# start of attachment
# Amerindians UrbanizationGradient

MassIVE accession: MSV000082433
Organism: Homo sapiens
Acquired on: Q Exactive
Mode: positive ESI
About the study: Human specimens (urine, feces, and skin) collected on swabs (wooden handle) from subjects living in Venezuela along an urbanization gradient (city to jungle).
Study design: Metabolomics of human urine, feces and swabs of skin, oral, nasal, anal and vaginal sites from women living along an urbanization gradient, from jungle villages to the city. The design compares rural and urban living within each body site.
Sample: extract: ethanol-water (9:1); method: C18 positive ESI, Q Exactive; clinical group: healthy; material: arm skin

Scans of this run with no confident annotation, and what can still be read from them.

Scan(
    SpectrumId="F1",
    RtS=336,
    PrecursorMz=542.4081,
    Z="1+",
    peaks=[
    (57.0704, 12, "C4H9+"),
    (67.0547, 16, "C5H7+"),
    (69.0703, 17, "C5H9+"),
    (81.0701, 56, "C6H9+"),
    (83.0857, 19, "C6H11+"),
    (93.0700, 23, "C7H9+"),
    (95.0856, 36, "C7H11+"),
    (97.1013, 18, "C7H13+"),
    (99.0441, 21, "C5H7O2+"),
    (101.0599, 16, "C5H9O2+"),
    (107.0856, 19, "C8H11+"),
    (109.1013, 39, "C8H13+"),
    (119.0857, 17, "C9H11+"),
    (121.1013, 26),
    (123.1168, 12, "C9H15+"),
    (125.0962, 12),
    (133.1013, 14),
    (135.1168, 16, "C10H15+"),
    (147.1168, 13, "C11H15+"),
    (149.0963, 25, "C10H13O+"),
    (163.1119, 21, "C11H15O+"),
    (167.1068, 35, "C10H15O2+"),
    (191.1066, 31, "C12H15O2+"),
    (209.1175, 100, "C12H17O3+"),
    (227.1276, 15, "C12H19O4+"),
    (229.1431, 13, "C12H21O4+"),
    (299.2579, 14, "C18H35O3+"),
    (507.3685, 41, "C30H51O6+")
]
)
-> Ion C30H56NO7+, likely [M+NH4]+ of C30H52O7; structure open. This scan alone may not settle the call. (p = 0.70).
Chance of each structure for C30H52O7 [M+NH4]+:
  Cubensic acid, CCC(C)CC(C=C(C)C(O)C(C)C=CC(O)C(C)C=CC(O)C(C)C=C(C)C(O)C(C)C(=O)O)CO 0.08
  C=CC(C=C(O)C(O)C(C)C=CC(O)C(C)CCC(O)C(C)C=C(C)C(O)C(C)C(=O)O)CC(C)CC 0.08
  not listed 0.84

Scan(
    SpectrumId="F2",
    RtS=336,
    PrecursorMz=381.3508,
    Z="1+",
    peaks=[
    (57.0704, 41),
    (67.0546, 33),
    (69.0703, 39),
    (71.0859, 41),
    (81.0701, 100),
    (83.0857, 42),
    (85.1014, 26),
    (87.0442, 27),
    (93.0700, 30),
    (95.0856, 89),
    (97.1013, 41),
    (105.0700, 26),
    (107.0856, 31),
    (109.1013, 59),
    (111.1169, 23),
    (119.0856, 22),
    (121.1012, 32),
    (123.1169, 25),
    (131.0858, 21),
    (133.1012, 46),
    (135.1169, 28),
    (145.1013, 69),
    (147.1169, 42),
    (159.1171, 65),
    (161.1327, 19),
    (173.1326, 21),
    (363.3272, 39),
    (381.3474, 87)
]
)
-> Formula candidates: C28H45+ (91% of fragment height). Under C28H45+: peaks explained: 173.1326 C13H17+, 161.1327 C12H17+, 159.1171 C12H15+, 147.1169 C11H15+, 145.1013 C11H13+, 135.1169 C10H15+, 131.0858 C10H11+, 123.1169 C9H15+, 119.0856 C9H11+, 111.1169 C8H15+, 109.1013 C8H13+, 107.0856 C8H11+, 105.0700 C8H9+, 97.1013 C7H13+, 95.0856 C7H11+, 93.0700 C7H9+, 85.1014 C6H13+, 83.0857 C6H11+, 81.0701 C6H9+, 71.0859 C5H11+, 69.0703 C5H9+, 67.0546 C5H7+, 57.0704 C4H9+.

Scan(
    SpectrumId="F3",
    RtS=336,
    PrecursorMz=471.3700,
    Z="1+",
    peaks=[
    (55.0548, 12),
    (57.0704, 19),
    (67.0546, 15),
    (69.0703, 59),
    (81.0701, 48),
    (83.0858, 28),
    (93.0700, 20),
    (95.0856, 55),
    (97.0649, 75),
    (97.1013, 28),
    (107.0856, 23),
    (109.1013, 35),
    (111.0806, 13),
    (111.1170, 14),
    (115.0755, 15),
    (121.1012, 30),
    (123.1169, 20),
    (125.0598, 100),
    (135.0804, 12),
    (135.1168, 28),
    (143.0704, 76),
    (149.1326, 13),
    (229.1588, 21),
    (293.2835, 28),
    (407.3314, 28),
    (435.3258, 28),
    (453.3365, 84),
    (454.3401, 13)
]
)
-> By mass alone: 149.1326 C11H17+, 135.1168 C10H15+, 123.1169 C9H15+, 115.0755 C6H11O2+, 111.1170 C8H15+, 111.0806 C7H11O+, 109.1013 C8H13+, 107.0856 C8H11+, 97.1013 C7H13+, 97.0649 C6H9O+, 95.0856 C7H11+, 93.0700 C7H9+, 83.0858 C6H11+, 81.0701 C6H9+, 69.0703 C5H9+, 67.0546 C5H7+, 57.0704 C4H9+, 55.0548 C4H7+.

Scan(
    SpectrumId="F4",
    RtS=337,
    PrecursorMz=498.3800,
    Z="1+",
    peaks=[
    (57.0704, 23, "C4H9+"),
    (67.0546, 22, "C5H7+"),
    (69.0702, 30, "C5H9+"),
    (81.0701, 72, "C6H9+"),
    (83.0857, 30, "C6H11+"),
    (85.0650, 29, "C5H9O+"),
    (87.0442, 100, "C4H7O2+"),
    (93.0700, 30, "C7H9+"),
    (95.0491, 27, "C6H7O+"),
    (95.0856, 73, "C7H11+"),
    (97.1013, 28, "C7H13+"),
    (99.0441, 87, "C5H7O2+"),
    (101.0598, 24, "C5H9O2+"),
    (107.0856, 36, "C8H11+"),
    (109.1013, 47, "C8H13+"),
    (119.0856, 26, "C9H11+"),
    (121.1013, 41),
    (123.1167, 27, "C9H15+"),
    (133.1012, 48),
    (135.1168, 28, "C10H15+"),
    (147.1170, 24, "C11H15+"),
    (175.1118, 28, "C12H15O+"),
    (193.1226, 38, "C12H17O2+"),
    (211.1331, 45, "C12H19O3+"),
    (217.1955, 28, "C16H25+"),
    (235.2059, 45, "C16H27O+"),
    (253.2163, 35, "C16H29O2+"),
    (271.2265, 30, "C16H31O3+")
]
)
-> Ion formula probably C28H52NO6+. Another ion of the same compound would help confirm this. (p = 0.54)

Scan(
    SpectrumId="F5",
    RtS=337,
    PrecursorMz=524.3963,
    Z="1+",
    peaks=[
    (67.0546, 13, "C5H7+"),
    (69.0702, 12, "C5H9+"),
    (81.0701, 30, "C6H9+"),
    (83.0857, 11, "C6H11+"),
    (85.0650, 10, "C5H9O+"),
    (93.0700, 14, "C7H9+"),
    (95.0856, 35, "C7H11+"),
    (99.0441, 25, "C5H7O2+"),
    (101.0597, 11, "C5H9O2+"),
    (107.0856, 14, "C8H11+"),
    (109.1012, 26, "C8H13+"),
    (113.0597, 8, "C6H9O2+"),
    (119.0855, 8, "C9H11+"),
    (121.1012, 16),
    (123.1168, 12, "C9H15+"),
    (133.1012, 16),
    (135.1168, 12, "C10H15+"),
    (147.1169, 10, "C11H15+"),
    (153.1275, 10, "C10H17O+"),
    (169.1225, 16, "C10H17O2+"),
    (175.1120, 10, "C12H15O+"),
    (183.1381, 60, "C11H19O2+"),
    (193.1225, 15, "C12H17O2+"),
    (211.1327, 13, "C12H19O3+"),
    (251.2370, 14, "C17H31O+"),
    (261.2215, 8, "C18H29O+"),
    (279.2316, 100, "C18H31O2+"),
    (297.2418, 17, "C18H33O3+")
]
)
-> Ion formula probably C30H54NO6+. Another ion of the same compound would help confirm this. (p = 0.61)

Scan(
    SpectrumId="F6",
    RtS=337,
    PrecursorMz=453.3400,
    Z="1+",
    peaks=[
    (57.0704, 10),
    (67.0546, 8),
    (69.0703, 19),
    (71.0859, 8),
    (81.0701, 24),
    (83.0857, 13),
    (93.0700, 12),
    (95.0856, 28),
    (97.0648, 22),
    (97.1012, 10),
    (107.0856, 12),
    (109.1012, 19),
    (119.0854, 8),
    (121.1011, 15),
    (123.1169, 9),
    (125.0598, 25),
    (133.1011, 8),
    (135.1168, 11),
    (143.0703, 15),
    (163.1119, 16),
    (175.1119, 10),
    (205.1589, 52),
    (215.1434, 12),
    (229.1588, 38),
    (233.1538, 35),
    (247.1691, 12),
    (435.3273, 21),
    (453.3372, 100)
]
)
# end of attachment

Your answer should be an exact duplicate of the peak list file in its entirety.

# Amerindians UrbanizationGradient

MassIVE accession: MSV000082433
Organism: Homo sapiens
Acquired on: Q Exactive
Mode: positive ESI
About the study: Human specimens (urine, feces, and skin) collected on swabs (wooden handle) from subjects living in Venezuela along an urbanization gradient (city to jungle).
Study design: Metabolomics of human urine, feces and swabs of skin, oral, nasal, anal and vaginal sites from women living along an urbanization gradient, from jungle villages to the city. The design compares rural and urban living within each body site.
Sample: extract: ethanol-water (9:1); method: C18 positive ESI, Q Exactive; clinical group: healthy; material: arm skin

Scans of this run with no confident annotation, and what can still be read from them.

Scan(
    SpectrumId="F1",
    RtS=336,
    PrecursorMz=542.4081,
    Z="1+",
    peaks=[
    (57.0704, 12, "C4H9+"),
    (67.0547, 16, "C5H7+"),
    (69.0703, 17, "C5H9+"),
    (81.0701, 56, "C6H9+"),
    (83.0857, 19, "C6H11+"),
    (93.0700, 23, "C7H9+"),
    (95.0856, 36, "C7H11+"),
    (97.1013, 18, "C7H13+"),
    (99.0441, 21, "C5H7O2+"),
    (101.0599, 16, "C5H9O2+"),
    (107.0856, 19, "C8H11+"),
    (109.1013, 39, "C8H13+"),
    (119.0857, 17, "C9H11+"),
    (121.1013, 26),
    (123.1168, 12, "C9H15+"),
    (125.0962, 12),
    (133.1013, 14),
    (135.1168, 16, "C10H15+"),
    (147.1168, 13, "C11H15+"),
    (149.0963, 25, "C10H13O+"),
    (163.1119, 21, "C11H15O+"),
    (167.1068, 35, "C10H15O2+"),
    (191.1066, 31, "C12H15O2+"),
    (209.1175, 100, "C12H17O3+"),
    (227.1276, 15, "C12H19O4+"),
    (229.1431, 13, "C12H21O4+"),
    (299.2579, 14, "C18H35O3+"),
    (507.3685, 41, "C30H51O6+")
]
)
-> Ion C30H56NO7+, likely [M+NH4]+ of C30H52O7; structure open. This scan alone may not settle the call. (p = 0.70).
Chance of each structure for C30H52O7 [M+NH4]+:
  Cubensic acid, CCC(C)CC(C=C(C)C(O)C(C)C=CC(O)C(C)C=CC(O)C(C)C=C(C)C(O)C(C)C(=O)O)CO 0.08
  C=CC(C=C(O)C(O)C(C)C=CC(O)C(C)CCC(O)C(C)C=C(C)C(O)C(C)C(=O)O)CC(C)CC 0.08
  not listed 0.84

Scan(
    SpectrumId="F2",
    RtS=336,
    PrecursorMz=381.3508,
    Z="1+",
    peaks=[
    (57.0704, 41),
    (67.0546, 33),
    (69.0703, 39),
    (71.0859, 41),
    (81.0701, 100),
    (83.0857, 42),
    (85.1014, 26),
    (87.0442, 27),
    (93.0700, 30),
    (95.0856, 89),
    (97.1013, 41),
    (105.0700, 26),
    (107.0856, 31),
    (109.1013, 59),
    (111.1169, 23),
    (119.0856, 22),
    (121.1012, 32),
    (123.1169, 25),
    (131.0858, 21),
    (133.1012, 46),
    (135.1169, 28),
    (145.1013, 69),
    (147.1169, 42),
    (159.1171, 65),
    (161.1327, 19),
    (173.1326, 21),
    (363.3272, 39),
    (381.3474, 87)
]
)
-> Formula candidates: C28H45+ (91% of fragment height). Under C28H45+: peaks explained: 173.1326 C13H17+, 161.1327 C12H17+, 159.1171 C12H15+, 147.1169 C11H15+, 145.1013 C11H13+, 135.1169 C10H15+, 131.0858 C10H11+, 123.1169 C9H15+, 119.0856 C9H11+, 111.1169 C8H15+, 109.1013 C8H13+, 107.0856 C8H11+, 105.0700 C8H9+, 97.1013 C7H13+, 95.0856 C7H11+, 93.0700 C7H9+, 85.1014 C6H13+, 83.0857 C6H11+, 81.0701 C6H9+, 71.0859 C5H11+, 69.0703 C5H9+, 67.0546 C5H7+, 57.0704 C4H9+.

Scan(
    SpectrumId="F3",
    RtS=336,
    PrecursorMz=471.3700,
    Z="1+",
    peaks=[
    (55.0548, 12),
    (57.0704, 19),
    (67.0546, 15),
    (69.0703, 59),
    (81.0701, 48),
    (83.0858, 28),
    (93.0700, 20),
    (95.0856, 55),
    (97.0649, 75),
    (97.1013, 28),
    (107.0856, 23),
    (109.1013, 35),
    (111.0806, 13),
    (111.1170, 14),
    (115.0755, 15),
    (121.1012, 30),
    (123.1169, 20),
    (125.0598, 100),
    (135.0804, 12),
    (135.1168, 28),
    (143.0704, 76),
    (149.1326, 13),
    (229.1588, 21),
    (293.2835, 28),
    (407.3314, 28),
    (435.3258, 28),
    (453.3365, 84),
    (454.3401, 13)
]
)
-> By mass alone: 149.1326 C11H17+, 135.1168 C10H15+, 123.1169 C9H15+, 115.0755 C6H11O2+, 111.1170 C8H15+, 111.0806 C7H11O+, 109.1013 C8H13+, 107.0856 C8H11+, 97.1013 C7H13+, 97.0649 C6H9O+, 95.0856 C7H11+, 93.0700 C7H9+, 83.0858 C6H11+, 81.0701 C6H9+, 69.0703 C5H9+, 67.0546 C5H7+, 57.0704 C4H9+, 55.0548 C4H7+.

Scan(
    SpectrumId="F4",
    RtS=337,
    PrecursorMz=498.3800,
    Z="1+",
    peaks=[
    (57.0704, 23, "C4H9+"),
    (67.0546, 22, "C5H7+"),
    (69.0702, 30, "C5H9+"),
    (81.0701, 72, "C6H9+"),
    (83.0857, 30, "C6H11+"),
    (85.0650, 29, "C5H9O+"),
    (87.0442, 100, "C4H7O2+"),
    (93.0700, 30, "C7H9+"),
    (95.0491, 27, "C6H7O+"),
    (95.0856, 73, "C7H11+"),
    (97.1013, 28, "C7H13+"),
    (99.0441, 87, "C5H7O2+"),
    (101.0598, 24, "C5H9O2+"),
    (107.0856, 36, "C8H11+"),
    (109.1013, 47, "C8H13+"),
    (119.0856, 26, "C9H11+"),
    (121.1013, 41),
    (123.1167, 27, "C9H15+"),
    (133.1012, 48),
    (135.1168, 28, "C10H15+"),
    (147.1170, 24, "C11H15+"),
    (175.1118, 28, "C12H15O+"),
    (193.1226, 38, "C12H17O2+"),
    (211.1331, 45, "C12H19O3+"),
    (217.1955, 28, "C16H25+"),
    (235.2059, 45, "C16H27O+"),
    (253.2163, 35, "C16H29O2+"),
    (271.2265, 30, "C16H31O3+")
]
)
-> Ion formula probably C28H52NO6+. Another ion of the same compound would help confirm this. (p = 0.54)

Scan(
    SpectrumId="F5",
    RtS=337,
    PrecursorMz=524.3963,
    Z="1+",
    peaks=[
    (67.0546, 13, "C5H7+"),
    (69.0702, 12, "C5H9+"),
    (81.0701, 30, "C6H9+"),
    (83.0857, 11, "C6H11+"),
    (85.0650, 10, "C5H9O+"),
    (93.0700, 14, "C7H9+"),
    (95.0856, 35, "C7H11+"),
    (99.0441, 25, "C5H7O2+"),
    (101.0597, 11, "C5H9O2+"),
    (107.0856, 14, "C8H11+"),
    (109.1012, 26, "C8H13+"),
    (113.0597, 8, "C6H9O2+"),
    (119.0855, 8, "C9H11+"),
    (121.1012, 16),
    (123.1168, 12, "C9H15+"),
    (133.1012, 16),
    (135.1168, 12, "C10H15+"),
    (147.1169, 10, "C11H15+"),
    (153.1275, 10, "C10H17O+"),
    (169.1225, 16, "C10H17O2+"),
    (175.1120, 10, "C12H15O+"),
    (183.1381, 60, "C11H19O2+"),
    (193.1225, 15, "C12H17O2+"),
    (211.1327, 13, "C12H19O3+"),
    (251.2370, 14, "C17H31O+"),
    (261.2215, 8, "C18H29O+"),
    (279.2316, 100, "C18H31O2+"),
    (297.2418, 17, "C18H33O3+")
]
)
-> Ion formula probably C30H54NO6+. Another ion of the same compound would help confirm this. (p = 0.61)

Scan(
    SpectrumId="F6",
    RtS=337,
    PrecursorMz=453.3400,
    Z="1+",
    peaks=[
    (57.0704, 10),
    (67.0546, 8),
    (69.0703, 19),
    (71.0859, 8),
    (81.0701, 24),
    (83.0857, 13),
    (93.0700, 12),
    (95.0856, 28),
    (97.0648, 22),
    (97.1012, 10),
    (107.0856, 12),
    (109.1012, 19),
    (119.0854, 8),
    (121.1011, 15),
    (123.1169, 9),
    (125.0598, 25),
    (133.1011, 8),
    (135.1168, 11),
    (143.0703, 15),
    (163.1119, 16),
    (175.1119, 10),
    (205.1589, 52),
    (215.1434, 12),
    (229.1588, 38),
    (233.1538, 35),
    (247.1691, 12),
    (435.3273, 21),
    (453.3372, 100)
]
)